Allergies can be one of life’s biggest inconveniences. For some, allergies mean that signs of spring spur bouts of sneezing. Allergies also may mean that every food product label must be carefully scrutinized for its contents. So why are some of us avoiding certain foods, animals, and the outdoors? That all depends on your immune system.
What Are Allergies?
Allergies occur when an under-supported and over-burdened immune system decides that a particular substance is harmful and overreacts to its presence in the blood.
These annoying allergy-inducing substances are called allergens and can be inhaled, ingested, absorbed, or even injected into the body. (1)
Anyone can be affected by allergies. While more common in children, an allergy can develop at any age. Factors that can influence the development of allergies and their severity include the total load of environmental allergens (smoke, perfumes, mold, dust, etc.), hormonal imbalance, stress, and lack of anti-inflammatory and antioxidant reserves. (2)
Immediate Immune Response
There are 4 types of immune responses: types I, II, III, IV. These immune response types can be classified into two groups: immediate and delayed. Allergies are described as “Type 1 or Immediate Immune Responses” because symptoms occur within seconds or minutes of exposure to the allergen.
With immediate reactions, the immune system develops Immunoglobulin E (IgE), which are antibodies that release histamines. Histamines are what cause an allergic reaction and create the typical unpleasant allergy symptoms such as sneezing, skin rashes, swelling, and anaphylaxis. (3)
The severity and type of allergy symptoms depend on the allergy type and the amount of allergen you are exposed to. For instance, if you have seasonal allergies, you are more likely to sneeze if you frolic through a field of flowers than if you stay indoors. Immune competence is also important. A rested and nutritionally supported immune system simply soaks up the antigen without needing a big histamine release.
Allergies can manifest as one or more of the following bothersome symptoms: (1)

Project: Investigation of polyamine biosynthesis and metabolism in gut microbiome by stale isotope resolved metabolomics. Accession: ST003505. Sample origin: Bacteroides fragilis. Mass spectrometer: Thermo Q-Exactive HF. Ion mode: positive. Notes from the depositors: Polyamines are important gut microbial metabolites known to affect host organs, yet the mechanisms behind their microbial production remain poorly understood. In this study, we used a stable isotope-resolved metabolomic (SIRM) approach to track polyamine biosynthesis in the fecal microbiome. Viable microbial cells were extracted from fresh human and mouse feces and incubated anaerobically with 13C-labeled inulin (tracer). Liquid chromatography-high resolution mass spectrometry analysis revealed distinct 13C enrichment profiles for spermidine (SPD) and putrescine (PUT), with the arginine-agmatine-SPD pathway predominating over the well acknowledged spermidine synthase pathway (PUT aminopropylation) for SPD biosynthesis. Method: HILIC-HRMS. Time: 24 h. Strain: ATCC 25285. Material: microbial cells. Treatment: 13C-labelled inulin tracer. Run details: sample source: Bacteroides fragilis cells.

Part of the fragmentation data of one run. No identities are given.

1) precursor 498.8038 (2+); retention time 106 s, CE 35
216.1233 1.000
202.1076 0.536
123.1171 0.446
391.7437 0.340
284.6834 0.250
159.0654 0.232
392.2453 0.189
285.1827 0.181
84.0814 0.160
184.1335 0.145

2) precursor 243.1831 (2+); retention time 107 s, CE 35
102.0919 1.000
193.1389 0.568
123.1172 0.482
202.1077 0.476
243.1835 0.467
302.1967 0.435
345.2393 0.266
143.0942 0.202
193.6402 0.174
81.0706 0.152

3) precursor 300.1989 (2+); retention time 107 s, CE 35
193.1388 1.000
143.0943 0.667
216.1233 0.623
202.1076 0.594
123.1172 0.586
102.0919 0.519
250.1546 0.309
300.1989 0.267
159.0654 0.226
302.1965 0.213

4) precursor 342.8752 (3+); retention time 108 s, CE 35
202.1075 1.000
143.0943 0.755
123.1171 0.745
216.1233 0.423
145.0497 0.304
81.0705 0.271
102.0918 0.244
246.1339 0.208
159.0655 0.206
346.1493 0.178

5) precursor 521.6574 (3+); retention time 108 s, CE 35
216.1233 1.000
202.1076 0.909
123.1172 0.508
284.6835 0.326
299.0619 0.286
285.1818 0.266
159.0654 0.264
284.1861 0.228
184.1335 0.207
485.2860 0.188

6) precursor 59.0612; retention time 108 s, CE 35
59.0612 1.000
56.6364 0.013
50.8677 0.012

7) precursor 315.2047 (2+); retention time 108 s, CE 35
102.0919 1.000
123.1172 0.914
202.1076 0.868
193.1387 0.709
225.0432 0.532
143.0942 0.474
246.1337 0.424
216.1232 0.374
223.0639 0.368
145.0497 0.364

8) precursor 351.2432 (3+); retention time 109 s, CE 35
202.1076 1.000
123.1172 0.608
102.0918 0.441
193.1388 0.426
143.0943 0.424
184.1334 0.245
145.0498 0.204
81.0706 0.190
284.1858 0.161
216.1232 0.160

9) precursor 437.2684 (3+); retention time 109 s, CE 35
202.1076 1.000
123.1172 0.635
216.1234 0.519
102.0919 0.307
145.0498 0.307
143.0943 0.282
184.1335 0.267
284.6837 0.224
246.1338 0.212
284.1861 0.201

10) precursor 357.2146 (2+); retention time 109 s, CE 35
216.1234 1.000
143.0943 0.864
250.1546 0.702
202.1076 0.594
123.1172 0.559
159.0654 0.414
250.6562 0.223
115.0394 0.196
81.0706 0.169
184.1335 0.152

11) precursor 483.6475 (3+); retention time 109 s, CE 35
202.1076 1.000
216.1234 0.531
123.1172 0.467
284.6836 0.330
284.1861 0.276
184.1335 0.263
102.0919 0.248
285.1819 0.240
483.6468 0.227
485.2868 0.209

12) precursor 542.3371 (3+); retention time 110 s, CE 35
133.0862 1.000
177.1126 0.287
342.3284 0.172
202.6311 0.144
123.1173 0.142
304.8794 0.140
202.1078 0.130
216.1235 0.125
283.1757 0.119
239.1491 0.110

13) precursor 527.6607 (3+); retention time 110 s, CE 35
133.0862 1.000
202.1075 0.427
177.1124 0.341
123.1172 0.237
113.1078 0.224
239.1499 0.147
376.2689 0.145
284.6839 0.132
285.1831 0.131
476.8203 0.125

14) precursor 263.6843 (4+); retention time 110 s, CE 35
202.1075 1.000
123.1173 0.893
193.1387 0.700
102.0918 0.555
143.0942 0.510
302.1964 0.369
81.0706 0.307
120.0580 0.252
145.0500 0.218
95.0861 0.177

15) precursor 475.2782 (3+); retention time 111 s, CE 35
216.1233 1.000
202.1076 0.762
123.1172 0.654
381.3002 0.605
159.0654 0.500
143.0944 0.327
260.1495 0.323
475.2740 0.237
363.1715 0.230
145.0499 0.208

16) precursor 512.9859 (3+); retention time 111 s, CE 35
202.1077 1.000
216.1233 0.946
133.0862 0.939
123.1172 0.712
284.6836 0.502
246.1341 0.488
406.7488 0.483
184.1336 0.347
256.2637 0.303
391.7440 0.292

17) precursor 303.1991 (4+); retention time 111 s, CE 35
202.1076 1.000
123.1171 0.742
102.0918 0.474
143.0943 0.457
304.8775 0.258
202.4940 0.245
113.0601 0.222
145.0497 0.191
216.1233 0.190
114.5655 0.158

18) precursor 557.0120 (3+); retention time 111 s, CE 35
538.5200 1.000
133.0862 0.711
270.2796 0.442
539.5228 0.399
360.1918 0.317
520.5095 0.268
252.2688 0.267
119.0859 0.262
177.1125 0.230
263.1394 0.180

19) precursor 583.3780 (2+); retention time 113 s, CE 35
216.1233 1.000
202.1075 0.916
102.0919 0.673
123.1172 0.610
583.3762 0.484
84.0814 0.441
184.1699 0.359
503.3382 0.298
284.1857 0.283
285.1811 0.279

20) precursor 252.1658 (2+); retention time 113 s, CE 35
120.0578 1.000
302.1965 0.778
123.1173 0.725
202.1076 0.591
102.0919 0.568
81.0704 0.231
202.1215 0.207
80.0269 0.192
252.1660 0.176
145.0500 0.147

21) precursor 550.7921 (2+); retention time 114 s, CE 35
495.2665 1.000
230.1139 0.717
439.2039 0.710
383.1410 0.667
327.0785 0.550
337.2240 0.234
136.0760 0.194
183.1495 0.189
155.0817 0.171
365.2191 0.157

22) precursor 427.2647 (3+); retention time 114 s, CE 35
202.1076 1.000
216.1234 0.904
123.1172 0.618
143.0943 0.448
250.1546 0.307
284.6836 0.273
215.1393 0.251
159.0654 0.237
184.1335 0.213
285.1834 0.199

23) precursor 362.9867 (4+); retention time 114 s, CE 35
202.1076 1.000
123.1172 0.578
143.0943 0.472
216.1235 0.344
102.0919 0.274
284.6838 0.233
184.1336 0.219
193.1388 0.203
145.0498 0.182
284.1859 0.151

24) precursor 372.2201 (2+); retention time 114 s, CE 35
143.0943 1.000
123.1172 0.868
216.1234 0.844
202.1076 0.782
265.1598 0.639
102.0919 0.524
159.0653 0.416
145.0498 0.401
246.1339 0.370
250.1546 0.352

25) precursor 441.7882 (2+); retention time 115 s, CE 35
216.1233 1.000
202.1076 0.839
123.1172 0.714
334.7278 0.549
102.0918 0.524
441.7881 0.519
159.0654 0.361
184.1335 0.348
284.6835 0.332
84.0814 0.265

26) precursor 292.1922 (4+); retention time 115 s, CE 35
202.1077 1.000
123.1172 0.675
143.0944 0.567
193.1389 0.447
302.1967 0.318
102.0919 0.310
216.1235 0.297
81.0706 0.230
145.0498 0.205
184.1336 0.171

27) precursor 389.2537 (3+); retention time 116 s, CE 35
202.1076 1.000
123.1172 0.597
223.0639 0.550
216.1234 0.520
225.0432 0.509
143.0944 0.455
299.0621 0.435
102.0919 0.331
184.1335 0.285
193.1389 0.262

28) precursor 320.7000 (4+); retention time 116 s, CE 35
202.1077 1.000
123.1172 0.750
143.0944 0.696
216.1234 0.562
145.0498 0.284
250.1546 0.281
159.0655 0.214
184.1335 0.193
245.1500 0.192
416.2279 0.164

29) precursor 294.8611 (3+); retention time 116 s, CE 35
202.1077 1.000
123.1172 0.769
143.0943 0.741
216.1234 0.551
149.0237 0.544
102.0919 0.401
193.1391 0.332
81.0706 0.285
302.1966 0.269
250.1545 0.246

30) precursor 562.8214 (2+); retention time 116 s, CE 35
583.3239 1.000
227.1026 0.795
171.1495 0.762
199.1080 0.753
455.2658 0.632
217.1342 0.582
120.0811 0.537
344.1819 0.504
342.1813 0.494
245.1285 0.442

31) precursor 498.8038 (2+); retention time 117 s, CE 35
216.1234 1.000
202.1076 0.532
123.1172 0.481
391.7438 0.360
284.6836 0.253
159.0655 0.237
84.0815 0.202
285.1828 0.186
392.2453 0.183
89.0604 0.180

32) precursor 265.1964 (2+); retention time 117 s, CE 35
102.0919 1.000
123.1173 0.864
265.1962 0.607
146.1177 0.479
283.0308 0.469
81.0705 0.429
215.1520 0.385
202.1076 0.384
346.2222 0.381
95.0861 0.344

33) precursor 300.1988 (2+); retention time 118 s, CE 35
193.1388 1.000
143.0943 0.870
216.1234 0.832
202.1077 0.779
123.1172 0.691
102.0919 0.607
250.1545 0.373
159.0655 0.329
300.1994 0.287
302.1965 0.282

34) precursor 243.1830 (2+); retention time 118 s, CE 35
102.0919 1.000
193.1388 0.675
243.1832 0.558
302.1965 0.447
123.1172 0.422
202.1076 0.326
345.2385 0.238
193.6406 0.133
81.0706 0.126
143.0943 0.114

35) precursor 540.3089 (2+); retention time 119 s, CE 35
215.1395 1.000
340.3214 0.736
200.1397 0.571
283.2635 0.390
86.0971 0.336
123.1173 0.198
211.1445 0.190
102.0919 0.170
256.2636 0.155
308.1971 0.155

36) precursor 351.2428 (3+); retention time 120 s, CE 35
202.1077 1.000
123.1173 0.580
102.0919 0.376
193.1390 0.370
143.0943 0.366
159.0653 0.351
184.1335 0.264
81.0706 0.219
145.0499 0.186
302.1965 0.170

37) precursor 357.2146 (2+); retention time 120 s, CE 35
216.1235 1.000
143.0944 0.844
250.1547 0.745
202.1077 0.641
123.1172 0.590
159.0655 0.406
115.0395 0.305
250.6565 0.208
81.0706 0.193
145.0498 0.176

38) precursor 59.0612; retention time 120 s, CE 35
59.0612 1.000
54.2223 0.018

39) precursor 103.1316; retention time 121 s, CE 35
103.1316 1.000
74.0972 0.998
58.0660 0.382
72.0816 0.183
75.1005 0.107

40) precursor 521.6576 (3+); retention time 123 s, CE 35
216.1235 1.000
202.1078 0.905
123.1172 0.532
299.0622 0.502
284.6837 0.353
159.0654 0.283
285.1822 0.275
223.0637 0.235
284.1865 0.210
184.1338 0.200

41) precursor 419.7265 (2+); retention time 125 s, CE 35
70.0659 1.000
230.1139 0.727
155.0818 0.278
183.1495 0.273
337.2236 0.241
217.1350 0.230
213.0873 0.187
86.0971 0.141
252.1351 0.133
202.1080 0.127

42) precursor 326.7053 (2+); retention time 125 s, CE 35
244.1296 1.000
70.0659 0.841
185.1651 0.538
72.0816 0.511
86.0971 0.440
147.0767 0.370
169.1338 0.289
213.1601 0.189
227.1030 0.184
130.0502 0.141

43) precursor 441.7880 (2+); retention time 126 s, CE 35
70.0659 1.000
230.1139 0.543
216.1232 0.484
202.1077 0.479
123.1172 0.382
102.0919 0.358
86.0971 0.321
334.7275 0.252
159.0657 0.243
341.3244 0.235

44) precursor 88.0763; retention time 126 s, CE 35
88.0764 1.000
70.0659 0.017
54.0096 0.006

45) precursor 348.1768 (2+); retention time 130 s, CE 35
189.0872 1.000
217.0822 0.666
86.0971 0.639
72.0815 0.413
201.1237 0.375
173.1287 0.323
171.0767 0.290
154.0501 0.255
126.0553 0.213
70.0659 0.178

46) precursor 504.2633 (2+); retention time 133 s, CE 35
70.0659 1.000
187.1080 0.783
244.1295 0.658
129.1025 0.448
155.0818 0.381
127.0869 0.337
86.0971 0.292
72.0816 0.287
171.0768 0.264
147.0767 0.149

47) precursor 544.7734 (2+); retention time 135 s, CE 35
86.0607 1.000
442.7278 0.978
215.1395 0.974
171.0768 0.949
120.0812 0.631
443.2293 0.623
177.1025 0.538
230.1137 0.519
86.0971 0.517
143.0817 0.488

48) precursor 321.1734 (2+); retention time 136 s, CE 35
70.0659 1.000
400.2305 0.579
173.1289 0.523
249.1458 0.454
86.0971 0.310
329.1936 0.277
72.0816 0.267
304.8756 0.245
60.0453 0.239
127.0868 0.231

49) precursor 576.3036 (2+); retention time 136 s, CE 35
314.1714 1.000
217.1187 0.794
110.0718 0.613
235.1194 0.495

- Itchy eyes and nose
- Runny nose
- Rashes or hives
- Stomach cramping
- Chest tightness
Symptoms to pay attention to are flushed skin, a feeling of warmth, an itchy rash, dizziness, shortness of breath, pain, throat tightness, and vomiting or diarrhea. These may indicate anaphylaxis, which is a severe and/or life-threatening allergic reaction. If you experience any of these symptoms, seek immediate medical care. (3)
Food Allergy vs. Food Intolerance
How do you know that you’re experiencing a food allergy and not food intolerance or a digestive issue? (4)
If you are having adverse reactions to food, it is best to talk with your doctor to determine whether your reaction is an allergy or food intolerance. (5)
Methods for Allergy Relief
While allergies can be troublesome, there are ways to tackle the unpleasant symptoms they create.
The first step is elimination and limiting basic exposure as much as possible. Try to avoid all substances that you are allergic to. Steer clear of suspect foods and chemicals, use air filters, maintain a dust-free environment, utilize water filters, and the like.
For nutrient support, here at Alkaline for Life, we love taking a combination of the powerful antioxidant duo — L-ascorbate vitamin C and quercetin dihydrate — for natural allergy relief. To learn more about the antihistamine effects of quercetin and vitamin C, see our blogs: “How Buffered Ascorbate Can Help Relieve Your Allergies” and “Quercetin and Pomegranate: The Dynamic Duo for Natural Allergy Relief”
Not sure if you have an allergy? The best way to find out is to go to an allergist. Your doctor can perform a variety of skin and blood tests. A simple at-home test you can do to detect food allergies is a one-week elimination/challenge diet.
- AAFA (Asthma and Allergy Foundation of America). 2015. What are the symptoms of an allergy? AAFA website. Accessed March 2022.
- Johns Hopkins Medicine. 2022. Allergies and the immune system. Johns Hopkins Medicine website. Accessed March 2022.
- AAAAI (American Academy of Allergy Asthma & Immunology). 2020. Allergic reactions. AAAAI website. Accessed March 2022.
- Li, J. T.C. 2020. What’s the difference between a food intolerance and a food allergy? Mayo Clinic website. Accessed March 2020.
- AAAAI (American Academy of Allergy Asthma & Immunology). 2020. Food intolerance versus food allergy. AAAAI website. Accessed March 2022.